8:30 p.m. CST Thursday, Dec. 14, 2006
Mission Control Center, Houston, Texas
STS-116 MCC Status Report #11
Two spacewalking electricians completed half of STS-116’s rewiring today, and when flight controllers threw the switch, the lights inside the International Space Station turned on again without a hitch.
Mission Specialists Bob Curbeam and Christer Fuglesang began their second spacewalk at 1:41 p.m. CST. Less than two hours later, they had the first half of the station’s permanent power system – channels two and three – up and running, taking advantage of power generated by the solar arrays delivered in September.
The second half of the station’s power system – channels one and four – will be reconfigured during the mission’s third spacewalk Saturday. Once that’s done, the station’s power system will be in its assembly complete configuration, ready for the addition of more solar arrays and science modules next year.
Before the spacewalkers swapped the cable connections, station flight controllers had to shut down about half of the station’s systems, including some lights, communication gear, ventilation fans and back-up computers. They started the power down just before 2 p.m., and by 3:45 p.m., were powering up main bus switching units for the first time ever and activating power channels two and three. By 4:30 p.m., one of two external thermal control system loops was actively shedding excess heat into space, and the direct current-to-direct current converter units were regulating power voltages.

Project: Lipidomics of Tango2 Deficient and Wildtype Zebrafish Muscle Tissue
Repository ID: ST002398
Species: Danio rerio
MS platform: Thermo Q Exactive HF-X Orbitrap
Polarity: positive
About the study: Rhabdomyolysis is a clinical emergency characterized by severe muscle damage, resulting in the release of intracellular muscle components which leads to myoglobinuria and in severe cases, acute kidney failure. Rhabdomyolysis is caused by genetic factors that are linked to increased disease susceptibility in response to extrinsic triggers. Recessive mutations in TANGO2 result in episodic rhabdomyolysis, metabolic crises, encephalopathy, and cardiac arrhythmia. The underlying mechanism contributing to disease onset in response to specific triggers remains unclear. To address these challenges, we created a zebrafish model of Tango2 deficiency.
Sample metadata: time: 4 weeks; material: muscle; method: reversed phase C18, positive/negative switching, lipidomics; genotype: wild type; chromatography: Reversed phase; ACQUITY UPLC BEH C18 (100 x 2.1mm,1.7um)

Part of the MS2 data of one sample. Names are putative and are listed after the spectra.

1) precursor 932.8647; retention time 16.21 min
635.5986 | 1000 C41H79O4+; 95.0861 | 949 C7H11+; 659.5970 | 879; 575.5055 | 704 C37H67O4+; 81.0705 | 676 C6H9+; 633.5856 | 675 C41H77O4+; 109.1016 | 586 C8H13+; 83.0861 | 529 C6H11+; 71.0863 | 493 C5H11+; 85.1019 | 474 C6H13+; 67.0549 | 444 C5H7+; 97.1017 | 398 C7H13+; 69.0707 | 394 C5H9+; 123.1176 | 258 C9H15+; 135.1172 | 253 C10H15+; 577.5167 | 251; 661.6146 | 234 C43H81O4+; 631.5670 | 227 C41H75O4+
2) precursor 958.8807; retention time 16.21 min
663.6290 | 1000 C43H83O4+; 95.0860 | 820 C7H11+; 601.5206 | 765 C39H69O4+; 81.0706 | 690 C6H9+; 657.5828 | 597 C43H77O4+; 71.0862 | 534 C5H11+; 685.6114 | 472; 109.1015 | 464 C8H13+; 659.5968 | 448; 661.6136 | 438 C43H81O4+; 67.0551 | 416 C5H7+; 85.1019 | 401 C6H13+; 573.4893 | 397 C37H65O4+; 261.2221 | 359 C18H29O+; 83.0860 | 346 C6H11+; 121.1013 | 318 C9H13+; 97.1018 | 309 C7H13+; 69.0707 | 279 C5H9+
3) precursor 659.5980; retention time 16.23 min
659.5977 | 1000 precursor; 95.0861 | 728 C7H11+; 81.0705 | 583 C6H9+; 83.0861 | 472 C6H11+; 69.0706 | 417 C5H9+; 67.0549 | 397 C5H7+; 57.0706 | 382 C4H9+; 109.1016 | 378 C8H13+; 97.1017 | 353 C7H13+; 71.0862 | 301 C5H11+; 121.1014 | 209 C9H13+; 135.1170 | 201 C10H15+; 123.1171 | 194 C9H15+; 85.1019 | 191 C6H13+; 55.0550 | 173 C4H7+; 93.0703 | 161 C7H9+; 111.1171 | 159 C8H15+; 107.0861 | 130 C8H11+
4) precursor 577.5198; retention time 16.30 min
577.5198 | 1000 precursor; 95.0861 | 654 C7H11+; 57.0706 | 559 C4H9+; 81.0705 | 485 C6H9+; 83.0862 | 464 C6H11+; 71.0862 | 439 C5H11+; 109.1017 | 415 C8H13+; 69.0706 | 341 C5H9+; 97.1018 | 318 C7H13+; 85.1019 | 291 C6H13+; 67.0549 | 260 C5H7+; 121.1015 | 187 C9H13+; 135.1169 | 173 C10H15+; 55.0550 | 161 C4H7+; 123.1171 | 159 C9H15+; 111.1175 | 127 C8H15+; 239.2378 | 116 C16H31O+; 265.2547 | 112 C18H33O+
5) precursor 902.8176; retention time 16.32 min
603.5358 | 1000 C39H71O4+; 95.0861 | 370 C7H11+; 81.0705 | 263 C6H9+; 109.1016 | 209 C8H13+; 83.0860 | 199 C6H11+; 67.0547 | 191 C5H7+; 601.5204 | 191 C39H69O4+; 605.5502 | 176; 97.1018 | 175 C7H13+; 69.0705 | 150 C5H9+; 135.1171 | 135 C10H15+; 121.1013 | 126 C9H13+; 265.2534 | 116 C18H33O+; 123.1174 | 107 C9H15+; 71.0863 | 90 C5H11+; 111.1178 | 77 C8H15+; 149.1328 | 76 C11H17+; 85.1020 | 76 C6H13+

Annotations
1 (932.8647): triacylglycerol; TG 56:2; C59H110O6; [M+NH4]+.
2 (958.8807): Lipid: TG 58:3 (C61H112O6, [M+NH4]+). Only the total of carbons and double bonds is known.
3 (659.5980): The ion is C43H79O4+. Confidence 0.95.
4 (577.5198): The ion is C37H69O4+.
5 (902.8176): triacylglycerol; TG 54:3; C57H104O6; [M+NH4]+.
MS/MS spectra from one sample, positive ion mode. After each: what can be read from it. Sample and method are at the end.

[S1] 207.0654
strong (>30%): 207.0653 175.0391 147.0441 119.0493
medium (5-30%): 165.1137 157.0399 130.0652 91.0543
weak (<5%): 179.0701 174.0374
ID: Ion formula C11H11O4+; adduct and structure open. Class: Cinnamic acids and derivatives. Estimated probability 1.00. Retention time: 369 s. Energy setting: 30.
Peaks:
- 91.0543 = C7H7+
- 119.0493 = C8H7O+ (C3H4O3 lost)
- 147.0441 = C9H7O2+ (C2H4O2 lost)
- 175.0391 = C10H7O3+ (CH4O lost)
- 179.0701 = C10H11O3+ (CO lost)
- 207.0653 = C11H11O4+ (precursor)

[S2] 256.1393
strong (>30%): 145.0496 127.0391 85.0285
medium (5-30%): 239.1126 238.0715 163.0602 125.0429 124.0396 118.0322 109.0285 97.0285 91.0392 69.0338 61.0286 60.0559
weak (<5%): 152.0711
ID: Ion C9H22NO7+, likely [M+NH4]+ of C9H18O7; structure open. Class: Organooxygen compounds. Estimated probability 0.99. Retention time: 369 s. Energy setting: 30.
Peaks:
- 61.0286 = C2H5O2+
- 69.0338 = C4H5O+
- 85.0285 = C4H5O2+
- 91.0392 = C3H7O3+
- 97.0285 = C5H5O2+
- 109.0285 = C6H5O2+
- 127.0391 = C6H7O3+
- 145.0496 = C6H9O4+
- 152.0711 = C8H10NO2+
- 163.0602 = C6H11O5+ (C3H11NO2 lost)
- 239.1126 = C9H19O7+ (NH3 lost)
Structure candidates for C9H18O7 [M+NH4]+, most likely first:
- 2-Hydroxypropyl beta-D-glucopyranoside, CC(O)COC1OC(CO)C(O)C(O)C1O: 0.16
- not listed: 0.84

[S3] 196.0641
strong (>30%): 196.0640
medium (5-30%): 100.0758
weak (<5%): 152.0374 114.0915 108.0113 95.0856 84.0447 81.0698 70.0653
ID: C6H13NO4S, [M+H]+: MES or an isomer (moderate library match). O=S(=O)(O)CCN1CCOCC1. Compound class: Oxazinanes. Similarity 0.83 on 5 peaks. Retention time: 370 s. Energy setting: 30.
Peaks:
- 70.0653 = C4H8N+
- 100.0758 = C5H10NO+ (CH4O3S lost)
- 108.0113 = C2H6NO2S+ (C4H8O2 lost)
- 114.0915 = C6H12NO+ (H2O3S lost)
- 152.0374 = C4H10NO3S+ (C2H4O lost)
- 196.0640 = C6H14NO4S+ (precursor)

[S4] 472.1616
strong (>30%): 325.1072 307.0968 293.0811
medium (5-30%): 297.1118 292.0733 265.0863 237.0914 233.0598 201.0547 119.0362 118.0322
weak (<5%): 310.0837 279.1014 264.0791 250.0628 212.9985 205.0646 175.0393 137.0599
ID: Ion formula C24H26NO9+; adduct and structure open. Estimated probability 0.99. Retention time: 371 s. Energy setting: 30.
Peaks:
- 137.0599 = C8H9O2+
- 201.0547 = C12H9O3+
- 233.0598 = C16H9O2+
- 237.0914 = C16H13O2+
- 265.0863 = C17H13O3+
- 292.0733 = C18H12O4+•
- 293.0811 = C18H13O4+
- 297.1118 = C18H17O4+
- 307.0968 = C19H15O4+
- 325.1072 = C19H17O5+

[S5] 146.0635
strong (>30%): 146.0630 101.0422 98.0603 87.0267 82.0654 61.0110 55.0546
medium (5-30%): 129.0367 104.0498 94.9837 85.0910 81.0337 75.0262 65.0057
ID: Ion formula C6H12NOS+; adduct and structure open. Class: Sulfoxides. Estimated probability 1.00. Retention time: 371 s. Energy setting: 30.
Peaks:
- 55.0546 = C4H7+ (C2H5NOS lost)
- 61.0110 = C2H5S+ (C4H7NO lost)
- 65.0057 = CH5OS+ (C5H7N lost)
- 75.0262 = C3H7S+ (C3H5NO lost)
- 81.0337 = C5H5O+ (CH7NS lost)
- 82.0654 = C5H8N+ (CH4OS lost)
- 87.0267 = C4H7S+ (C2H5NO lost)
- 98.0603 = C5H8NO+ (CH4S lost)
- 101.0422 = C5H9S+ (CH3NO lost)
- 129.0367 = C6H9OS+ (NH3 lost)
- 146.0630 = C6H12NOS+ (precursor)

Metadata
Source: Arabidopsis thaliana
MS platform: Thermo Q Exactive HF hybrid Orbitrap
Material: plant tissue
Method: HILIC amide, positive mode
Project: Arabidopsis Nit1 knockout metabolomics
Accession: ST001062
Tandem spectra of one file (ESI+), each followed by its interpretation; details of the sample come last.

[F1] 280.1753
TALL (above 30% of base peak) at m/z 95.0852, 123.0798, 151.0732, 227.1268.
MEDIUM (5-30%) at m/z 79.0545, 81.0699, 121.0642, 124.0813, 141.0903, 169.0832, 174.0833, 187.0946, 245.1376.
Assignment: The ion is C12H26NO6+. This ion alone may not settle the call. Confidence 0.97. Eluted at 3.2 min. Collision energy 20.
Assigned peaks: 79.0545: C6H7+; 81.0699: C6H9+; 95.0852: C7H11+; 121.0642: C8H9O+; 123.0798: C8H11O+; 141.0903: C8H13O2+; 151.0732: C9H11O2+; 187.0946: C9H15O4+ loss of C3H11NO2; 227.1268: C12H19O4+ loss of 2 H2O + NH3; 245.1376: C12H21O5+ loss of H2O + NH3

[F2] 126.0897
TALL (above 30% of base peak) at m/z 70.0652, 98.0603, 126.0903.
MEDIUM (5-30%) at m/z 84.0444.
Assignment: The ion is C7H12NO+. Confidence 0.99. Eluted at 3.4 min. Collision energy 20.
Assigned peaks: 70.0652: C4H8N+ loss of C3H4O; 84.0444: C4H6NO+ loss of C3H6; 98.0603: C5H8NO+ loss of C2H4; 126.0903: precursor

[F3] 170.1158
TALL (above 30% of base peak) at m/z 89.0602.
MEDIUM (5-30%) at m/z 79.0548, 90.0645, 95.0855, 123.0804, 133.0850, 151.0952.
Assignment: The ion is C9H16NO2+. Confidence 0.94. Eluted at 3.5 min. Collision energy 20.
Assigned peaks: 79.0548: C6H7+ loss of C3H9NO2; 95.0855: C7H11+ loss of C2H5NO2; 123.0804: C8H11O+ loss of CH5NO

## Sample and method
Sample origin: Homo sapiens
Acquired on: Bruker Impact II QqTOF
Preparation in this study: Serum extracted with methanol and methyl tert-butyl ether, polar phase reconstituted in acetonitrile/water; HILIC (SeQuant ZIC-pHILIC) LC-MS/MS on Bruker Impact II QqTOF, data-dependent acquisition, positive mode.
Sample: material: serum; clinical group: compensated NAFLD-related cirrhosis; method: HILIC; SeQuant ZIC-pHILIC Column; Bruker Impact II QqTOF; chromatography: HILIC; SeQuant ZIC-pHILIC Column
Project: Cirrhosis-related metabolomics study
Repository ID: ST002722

The spacewalkers headed out the hatch of the Quest airlock this afternoon about 30 minutes ahead of schedule, and made it through their tasks quickly enough to pick up another thirty minutes. They finished at 6:41 p.m., an hour earlier than planned and exactly five hours after they started. Expedition 14 Flight Engineer Suni Williams and STS-116 Mission Specialist Joan Higginbotham operated the station's robotic arm in support of the spacewalk.
Before heading back into the station, Curbeam and Fuglesang also relocated two small handcarts that run along rails on the station’s main truss, put a thermal cover on the station’s robotic arm and installed bags of tools for future spacewalkers.
Discovery’s crew is scheduled to go to sleep at 1:47 a.m. Friday. Flight Day 7 begins with a wakeup call at 8:47 a.m. The crew will spend the day transferring supplies and equipment from Discovery to the station, participating in a news conference and enjoying some off-duty time.
The next STS-116 status report will be issued Friday morning or earlier if events warrant.